One in five adults in Michigan doesn’t have children and isn’t planning on starting a family any time soon.
Regardless of fertility, childfree adults have decided to opt out of parenthood entirely.
“We estimate 21.64 percent of Michigan adults are #childfree,” Michigan State University (MSU) sociologist Zarchary Neal wrote in a tweet about the study.
He’s the lead author of these new findings, along with research psychologist Jennifer Watling Neal, also at MSU.
The pair set out to determine how many American adults are choosing to live childfree, when childfree adults are making this decision, and if they stuck to it in the long term.
The results offer “critical insights on childfree adults, who are a demographically significant segment of the population, but whose numbers have been substantially underestimated in the past,” the authors write.
That underestimation is due to previous studies focusing only on women or relying on data that is not representative of the broader population. For instance, previous fertility-based estimates put childfree prevalence between roughly 2 and 9 percent.
In childfree women under 40, researchers found that deciding to live childfree was particularly common, with 30 percent of women of childbearing age identifying as such (rather than being undecided or ambivalent about having kids).
“Women who decided to be childfree in their teens [and twenties] are now, on average, nearly 40 years old and still don’t have children,” Watling Neal said.
“And, no, women don’t change their mind,” Neal tweeted. On average, the childfree women recorded in this study have stuck to their decision for nearly two decades.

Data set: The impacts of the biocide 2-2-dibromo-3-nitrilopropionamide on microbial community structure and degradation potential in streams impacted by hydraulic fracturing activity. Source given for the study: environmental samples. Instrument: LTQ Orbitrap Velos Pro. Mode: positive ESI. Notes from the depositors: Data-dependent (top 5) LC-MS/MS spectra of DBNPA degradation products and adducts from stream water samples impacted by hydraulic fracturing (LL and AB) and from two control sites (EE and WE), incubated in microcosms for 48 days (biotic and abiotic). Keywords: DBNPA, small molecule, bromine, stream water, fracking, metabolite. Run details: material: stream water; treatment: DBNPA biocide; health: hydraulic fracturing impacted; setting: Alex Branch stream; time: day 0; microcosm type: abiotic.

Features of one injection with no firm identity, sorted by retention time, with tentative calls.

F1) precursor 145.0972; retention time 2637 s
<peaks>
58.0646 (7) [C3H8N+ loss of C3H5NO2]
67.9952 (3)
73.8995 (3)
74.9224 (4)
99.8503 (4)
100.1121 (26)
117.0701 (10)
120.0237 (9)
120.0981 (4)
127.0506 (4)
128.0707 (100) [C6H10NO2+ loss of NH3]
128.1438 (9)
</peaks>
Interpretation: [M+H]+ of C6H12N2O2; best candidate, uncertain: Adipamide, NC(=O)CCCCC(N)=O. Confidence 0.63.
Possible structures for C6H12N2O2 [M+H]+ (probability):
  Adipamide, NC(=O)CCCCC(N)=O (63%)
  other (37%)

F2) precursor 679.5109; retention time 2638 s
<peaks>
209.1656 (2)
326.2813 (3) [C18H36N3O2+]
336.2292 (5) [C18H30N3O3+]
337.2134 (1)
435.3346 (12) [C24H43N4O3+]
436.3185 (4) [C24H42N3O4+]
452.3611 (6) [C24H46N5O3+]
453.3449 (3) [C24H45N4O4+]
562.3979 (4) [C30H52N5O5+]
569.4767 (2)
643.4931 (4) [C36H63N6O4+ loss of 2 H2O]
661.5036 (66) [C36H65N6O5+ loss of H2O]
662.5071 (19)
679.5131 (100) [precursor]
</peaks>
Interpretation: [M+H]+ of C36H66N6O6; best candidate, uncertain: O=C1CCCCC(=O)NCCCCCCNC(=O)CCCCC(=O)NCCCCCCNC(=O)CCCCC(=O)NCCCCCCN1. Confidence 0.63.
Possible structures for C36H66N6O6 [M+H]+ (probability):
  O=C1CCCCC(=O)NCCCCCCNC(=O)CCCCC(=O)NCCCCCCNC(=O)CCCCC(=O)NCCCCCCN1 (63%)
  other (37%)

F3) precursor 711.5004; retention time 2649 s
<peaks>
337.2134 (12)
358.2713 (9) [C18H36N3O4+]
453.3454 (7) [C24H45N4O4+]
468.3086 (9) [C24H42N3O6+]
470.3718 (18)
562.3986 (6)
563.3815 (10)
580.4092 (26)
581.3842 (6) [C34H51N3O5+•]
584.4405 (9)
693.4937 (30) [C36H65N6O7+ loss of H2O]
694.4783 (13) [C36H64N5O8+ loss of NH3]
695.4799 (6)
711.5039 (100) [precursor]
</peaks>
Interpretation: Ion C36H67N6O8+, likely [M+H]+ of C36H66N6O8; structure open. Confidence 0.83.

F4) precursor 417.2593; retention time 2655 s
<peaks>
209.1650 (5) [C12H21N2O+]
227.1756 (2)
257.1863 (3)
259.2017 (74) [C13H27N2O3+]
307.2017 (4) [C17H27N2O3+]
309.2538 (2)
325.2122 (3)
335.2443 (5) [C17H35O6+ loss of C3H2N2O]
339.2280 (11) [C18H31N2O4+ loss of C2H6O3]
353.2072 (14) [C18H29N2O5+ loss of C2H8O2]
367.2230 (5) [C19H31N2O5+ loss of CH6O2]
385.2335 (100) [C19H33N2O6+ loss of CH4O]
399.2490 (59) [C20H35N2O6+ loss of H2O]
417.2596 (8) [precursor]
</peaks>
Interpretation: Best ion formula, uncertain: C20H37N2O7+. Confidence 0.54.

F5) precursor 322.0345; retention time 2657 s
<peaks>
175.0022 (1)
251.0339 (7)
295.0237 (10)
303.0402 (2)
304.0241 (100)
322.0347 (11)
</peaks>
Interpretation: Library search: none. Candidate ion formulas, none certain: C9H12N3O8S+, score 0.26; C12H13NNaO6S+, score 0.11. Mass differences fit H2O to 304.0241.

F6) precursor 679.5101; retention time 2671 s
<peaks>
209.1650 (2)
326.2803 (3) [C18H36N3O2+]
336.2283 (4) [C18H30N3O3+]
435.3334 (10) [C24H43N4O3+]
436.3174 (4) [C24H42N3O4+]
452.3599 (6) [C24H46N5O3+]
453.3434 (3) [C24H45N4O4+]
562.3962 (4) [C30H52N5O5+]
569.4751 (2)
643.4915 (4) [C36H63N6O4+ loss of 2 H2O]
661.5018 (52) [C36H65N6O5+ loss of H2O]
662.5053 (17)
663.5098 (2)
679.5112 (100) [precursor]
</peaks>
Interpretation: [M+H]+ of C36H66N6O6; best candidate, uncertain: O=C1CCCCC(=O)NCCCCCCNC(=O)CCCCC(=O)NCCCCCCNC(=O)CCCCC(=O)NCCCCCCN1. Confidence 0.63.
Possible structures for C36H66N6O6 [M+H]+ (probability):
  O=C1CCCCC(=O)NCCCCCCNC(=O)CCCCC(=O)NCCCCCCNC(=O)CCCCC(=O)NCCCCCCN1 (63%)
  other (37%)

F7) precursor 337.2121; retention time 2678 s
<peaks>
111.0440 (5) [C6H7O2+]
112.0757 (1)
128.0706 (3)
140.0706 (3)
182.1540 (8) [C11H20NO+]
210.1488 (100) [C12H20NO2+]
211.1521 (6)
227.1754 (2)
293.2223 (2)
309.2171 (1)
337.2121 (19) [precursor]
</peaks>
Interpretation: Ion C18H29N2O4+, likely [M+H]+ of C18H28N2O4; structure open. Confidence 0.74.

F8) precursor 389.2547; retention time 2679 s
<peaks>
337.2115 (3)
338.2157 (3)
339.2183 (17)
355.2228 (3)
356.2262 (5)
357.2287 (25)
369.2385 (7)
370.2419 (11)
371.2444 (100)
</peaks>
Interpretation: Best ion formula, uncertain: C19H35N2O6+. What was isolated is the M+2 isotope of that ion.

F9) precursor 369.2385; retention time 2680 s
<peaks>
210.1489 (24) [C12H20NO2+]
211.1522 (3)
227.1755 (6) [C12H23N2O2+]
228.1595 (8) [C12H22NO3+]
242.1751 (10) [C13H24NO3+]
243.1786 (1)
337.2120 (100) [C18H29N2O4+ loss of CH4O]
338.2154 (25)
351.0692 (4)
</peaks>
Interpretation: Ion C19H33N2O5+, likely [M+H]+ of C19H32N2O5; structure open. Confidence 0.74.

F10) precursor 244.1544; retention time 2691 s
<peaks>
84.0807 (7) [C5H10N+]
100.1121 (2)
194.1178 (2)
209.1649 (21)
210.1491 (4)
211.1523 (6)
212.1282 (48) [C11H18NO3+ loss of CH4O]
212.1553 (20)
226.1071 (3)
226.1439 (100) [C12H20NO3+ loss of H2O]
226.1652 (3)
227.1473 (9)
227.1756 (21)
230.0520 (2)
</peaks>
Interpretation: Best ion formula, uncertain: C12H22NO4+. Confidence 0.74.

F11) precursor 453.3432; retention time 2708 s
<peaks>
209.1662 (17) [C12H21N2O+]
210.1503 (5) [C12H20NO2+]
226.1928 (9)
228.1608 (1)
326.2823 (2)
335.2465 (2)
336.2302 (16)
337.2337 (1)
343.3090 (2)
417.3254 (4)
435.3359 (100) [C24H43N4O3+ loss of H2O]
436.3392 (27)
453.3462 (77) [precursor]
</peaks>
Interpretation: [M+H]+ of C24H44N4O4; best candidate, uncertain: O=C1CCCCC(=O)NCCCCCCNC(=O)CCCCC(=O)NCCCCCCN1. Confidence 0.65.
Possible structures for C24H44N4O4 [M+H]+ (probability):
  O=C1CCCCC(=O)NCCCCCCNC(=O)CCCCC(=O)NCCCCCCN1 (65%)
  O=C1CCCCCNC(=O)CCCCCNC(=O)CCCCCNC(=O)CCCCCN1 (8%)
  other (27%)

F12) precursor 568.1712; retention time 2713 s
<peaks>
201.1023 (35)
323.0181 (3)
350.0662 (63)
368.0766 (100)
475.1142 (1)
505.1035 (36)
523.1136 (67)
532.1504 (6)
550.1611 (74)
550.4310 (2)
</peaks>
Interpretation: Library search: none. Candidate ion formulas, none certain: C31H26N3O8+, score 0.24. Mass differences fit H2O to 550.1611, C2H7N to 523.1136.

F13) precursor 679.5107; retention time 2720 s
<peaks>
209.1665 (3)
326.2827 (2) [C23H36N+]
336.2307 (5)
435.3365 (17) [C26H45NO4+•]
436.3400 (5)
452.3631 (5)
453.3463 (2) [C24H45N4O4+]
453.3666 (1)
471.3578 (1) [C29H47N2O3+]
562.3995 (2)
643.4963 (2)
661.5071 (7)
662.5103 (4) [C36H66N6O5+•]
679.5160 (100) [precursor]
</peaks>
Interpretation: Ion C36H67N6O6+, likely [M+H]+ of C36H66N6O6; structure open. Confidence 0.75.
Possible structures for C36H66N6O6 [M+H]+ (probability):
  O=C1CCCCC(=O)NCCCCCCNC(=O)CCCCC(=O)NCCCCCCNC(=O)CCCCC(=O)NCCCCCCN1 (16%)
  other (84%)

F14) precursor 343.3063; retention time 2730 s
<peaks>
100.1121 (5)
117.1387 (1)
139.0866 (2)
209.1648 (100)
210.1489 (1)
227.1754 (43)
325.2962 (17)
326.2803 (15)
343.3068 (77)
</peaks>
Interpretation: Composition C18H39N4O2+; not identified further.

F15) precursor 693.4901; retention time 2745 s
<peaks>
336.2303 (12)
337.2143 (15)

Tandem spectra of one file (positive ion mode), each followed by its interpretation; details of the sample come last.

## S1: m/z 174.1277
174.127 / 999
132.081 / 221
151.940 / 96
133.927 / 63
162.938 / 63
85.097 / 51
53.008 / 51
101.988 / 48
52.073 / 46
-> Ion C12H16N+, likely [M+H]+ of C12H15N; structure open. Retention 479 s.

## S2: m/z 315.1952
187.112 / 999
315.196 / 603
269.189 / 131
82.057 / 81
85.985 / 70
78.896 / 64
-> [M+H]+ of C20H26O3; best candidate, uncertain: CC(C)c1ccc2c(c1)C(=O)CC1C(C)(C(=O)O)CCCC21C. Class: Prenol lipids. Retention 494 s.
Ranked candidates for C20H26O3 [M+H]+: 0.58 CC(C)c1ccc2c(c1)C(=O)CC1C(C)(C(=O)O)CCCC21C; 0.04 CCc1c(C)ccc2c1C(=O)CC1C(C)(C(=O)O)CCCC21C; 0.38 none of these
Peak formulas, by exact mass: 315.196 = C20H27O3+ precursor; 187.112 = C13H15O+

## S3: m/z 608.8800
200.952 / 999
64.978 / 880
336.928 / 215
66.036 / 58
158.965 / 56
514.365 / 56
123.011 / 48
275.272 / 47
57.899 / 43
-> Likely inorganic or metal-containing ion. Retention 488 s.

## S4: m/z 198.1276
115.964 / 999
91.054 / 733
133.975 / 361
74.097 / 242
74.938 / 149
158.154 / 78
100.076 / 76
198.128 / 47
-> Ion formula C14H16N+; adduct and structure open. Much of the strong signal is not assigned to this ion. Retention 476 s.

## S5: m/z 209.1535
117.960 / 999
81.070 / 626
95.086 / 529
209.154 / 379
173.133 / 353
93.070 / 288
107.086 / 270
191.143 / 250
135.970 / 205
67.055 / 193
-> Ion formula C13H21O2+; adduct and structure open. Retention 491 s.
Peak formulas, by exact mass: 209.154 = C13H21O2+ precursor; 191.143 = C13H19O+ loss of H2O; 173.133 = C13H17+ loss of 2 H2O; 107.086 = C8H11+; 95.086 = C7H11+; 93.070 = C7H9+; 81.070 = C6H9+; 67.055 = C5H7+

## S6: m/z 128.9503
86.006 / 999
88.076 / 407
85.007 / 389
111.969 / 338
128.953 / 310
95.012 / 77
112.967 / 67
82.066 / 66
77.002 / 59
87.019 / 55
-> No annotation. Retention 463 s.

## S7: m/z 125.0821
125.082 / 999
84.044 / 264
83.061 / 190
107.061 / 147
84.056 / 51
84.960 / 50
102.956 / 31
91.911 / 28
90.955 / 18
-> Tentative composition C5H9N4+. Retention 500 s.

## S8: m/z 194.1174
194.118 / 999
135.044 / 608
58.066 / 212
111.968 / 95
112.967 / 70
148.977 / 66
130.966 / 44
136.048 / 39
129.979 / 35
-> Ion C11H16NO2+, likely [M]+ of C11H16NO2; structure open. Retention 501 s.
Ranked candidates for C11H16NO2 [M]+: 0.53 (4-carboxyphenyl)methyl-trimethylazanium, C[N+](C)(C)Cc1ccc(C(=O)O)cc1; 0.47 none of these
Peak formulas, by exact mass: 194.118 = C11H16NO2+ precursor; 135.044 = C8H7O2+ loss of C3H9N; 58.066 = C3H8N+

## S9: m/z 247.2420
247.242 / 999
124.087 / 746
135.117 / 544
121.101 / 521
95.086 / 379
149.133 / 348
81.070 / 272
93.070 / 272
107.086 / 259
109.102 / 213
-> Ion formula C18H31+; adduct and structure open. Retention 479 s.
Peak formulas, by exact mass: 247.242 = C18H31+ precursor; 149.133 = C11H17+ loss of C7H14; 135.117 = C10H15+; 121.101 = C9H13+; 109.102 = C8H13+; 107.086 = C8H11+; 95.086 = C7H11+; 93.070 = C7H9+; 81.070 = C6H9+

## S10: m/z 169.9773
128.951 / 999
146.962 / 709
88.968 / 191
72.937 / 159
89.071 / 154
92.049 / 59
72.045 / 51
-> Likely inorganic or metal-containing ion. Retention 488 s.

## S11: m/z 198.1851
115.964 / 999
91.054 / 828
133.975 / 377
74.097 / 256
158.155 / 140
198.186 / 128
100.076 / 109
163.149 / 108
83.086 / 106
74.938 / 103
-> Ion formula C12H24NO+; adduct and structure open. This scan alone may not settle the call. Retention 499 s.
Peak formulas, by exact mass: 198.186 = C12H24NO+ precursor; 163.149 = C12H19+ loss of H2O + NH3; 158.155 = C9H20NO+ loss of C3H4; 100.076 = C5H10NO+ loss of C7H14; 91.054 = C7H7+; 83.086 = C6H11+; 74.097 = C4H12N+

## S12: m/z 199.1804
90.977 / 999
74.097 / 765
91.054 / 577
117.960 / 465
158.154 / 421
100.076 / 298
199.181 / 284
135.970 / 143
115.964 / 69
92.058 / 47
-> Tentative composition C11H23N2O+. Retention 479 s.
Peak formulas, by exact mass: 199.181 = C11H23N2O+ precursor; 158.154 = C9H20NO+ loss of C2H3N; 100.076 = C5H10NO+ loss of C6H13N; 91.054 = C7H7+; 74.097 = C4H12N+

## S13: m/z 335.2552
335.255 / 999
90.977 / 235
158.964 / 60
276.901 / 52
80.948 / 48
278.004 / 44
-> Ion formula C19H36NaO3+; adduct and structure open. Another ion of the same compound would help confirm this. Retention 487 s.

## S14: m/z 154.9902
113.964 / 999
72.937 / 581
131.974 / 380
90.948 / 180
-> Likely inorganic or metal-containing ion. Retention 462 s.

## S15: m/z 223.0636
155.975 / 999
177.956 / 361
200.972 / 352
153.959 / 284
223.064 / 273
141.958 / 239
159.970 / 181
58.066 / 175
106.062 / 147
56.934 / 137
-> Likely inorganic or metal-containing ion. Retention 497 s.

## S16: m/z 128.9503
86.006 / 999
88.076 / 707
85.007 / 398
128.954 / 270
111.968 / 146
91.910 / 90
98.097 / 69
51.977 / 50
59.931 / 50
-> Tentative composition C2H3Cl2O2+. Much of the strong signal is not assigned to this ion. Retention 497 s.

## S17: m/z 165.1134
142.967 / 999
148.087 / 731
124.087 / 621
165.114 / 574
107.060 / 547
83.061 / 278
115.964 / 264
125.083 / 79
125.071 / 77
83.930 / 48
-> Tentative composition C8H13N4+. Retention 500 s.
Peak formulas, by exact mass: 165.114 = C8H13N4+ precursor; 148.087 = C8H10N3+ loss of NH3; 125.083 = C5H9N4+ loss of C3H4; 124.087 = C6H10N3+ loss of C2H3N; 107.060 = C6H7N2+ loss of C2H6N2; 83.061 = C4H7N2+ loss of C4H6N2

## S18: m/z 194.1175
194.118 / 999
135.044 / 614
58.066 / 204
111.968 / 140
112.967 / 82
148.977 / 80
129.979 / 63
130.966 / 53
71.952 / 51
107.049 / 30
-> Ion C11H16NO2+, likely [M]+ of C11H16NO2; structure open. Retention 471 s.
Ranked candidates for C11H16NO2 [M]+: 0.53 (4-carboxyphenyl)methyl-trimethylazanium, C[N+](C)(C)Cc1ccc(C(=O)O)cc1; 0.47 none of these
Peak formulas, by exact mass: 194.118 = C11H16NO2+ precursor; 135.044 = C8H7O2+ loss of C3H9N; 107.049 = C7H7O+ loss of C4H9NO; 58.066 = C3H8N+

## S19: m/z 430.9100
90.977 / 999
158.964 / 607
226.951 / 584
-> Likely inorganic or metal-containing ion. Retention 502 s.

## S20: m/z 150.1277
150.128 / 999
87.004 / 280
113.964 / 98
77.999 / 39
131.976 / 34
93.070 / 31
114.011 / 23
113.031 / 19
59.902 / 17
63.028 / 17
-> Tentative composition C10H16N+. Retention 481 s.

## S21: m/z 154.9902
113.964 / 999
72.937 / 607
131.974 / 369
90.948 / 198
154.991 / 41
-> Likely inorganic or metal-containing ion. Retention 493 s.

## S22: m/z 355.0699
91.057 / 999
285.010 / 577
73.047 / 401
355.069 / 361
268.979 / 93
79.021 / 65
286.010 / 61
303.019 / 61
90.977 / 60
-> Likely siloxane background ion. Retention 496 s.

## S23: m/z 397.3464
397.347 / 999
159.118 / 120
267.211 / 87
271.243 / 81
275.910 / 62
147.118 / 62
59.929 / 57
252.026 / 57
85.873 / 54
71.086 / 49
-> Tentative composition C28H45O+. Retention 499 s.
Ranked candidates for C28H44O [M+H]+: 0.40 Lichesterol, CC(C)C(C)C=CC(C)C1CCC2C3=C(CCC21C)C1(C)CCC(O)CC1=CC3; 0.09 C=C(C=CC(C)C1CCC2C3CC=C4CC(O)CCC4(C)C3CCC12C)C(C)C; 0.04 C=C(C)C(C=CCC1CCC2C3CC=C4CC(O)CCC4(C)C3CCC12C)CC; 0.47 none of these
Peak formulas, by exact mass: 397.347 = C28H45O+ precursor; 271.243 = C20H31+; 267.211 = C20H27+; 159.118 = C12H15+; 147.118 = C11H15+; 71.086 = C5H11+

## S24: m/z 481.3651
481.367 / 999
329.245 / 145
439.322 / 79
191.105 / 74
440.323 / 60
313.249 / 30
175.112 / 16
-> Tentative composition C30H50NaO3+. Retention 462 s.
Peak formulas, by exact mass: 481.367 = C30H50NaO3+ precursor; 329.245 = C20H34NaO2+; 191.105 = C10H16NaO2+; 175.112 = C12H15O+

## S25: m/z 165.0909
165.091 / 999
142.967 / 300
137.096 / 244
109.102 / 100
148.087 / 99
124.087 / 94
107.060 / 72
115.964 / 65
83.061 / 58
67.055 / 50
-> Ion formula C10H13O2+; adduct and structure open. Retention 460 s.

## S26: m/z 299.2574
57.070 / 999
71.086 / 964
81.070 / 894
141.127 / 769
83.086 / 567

If their figures for both men and women hold nationwide, Neal said, it means there could be between 50 and 60 million childfree Americans.
This study acknowledged that people who want to adopt or become stepparents are not childfree, and excludes these groups from their definition of childfree adults.
The study used survey data from 1,500 Michigan-based adults collected in September 2021 and was designed to be representative of the US overall. The survey captured a swath of demographic factors such as age, gender, race/ethnicity, and education, to presidential votes, interest in news, political ideology, and even born-again Christian identification.
The state of Michigan is in fact demographically similar to the entire US population, according to census data, so these findings may indeed indicate nationwide trends.
These trends are illuminating as to the reproductive choices of Americans who, in some states, are now facing restricted access to reproductive healthcare.
“Following the US Supreme Court’s overturning of Roe v. Wade, a large number of Americans are now at risk of being forced to have children despite not wanting them,” Watling Neal said.
The authors write that when childfree people who request surgical procedures for birth control are denied due to doctors’ fears that they may change their mind later is “misinformed” and “paternalistic”.
The survey also asked childfree adults and parents how they felt about each other, revealing some tension between groups.
The survey asked individuals to select a number from 0 to 100 with 0 being “very cold or unfavorable” and 100 being “very warm or favorable”.
Childfree adults feel similar levels of ‘warmth’ towards other childfree adults as they do towards parents, and parents feel a similar ‘warmth’ level towards childfree adults.
However, parents showed a higher degree of favoritism for their own kind.
The researchers suggested the needs of this large – and potentially growing – group are overlooked by US politicians, who often develop policies designed to support parents and children.
“Many people may be at risk of the previously documented negative outcomes experienced by childfree adults, including exclusion from work-life balance considerations, denial of medical care, and attribution of negative stereotypes,” the authors write.
The researchers hope revealing the true prevalence of the childfree lifestyle will lead to better representation, reduce stigma, and highlight to young adults that choosing to be childfree is in fact quite common.
This study was published in Scientific Reports.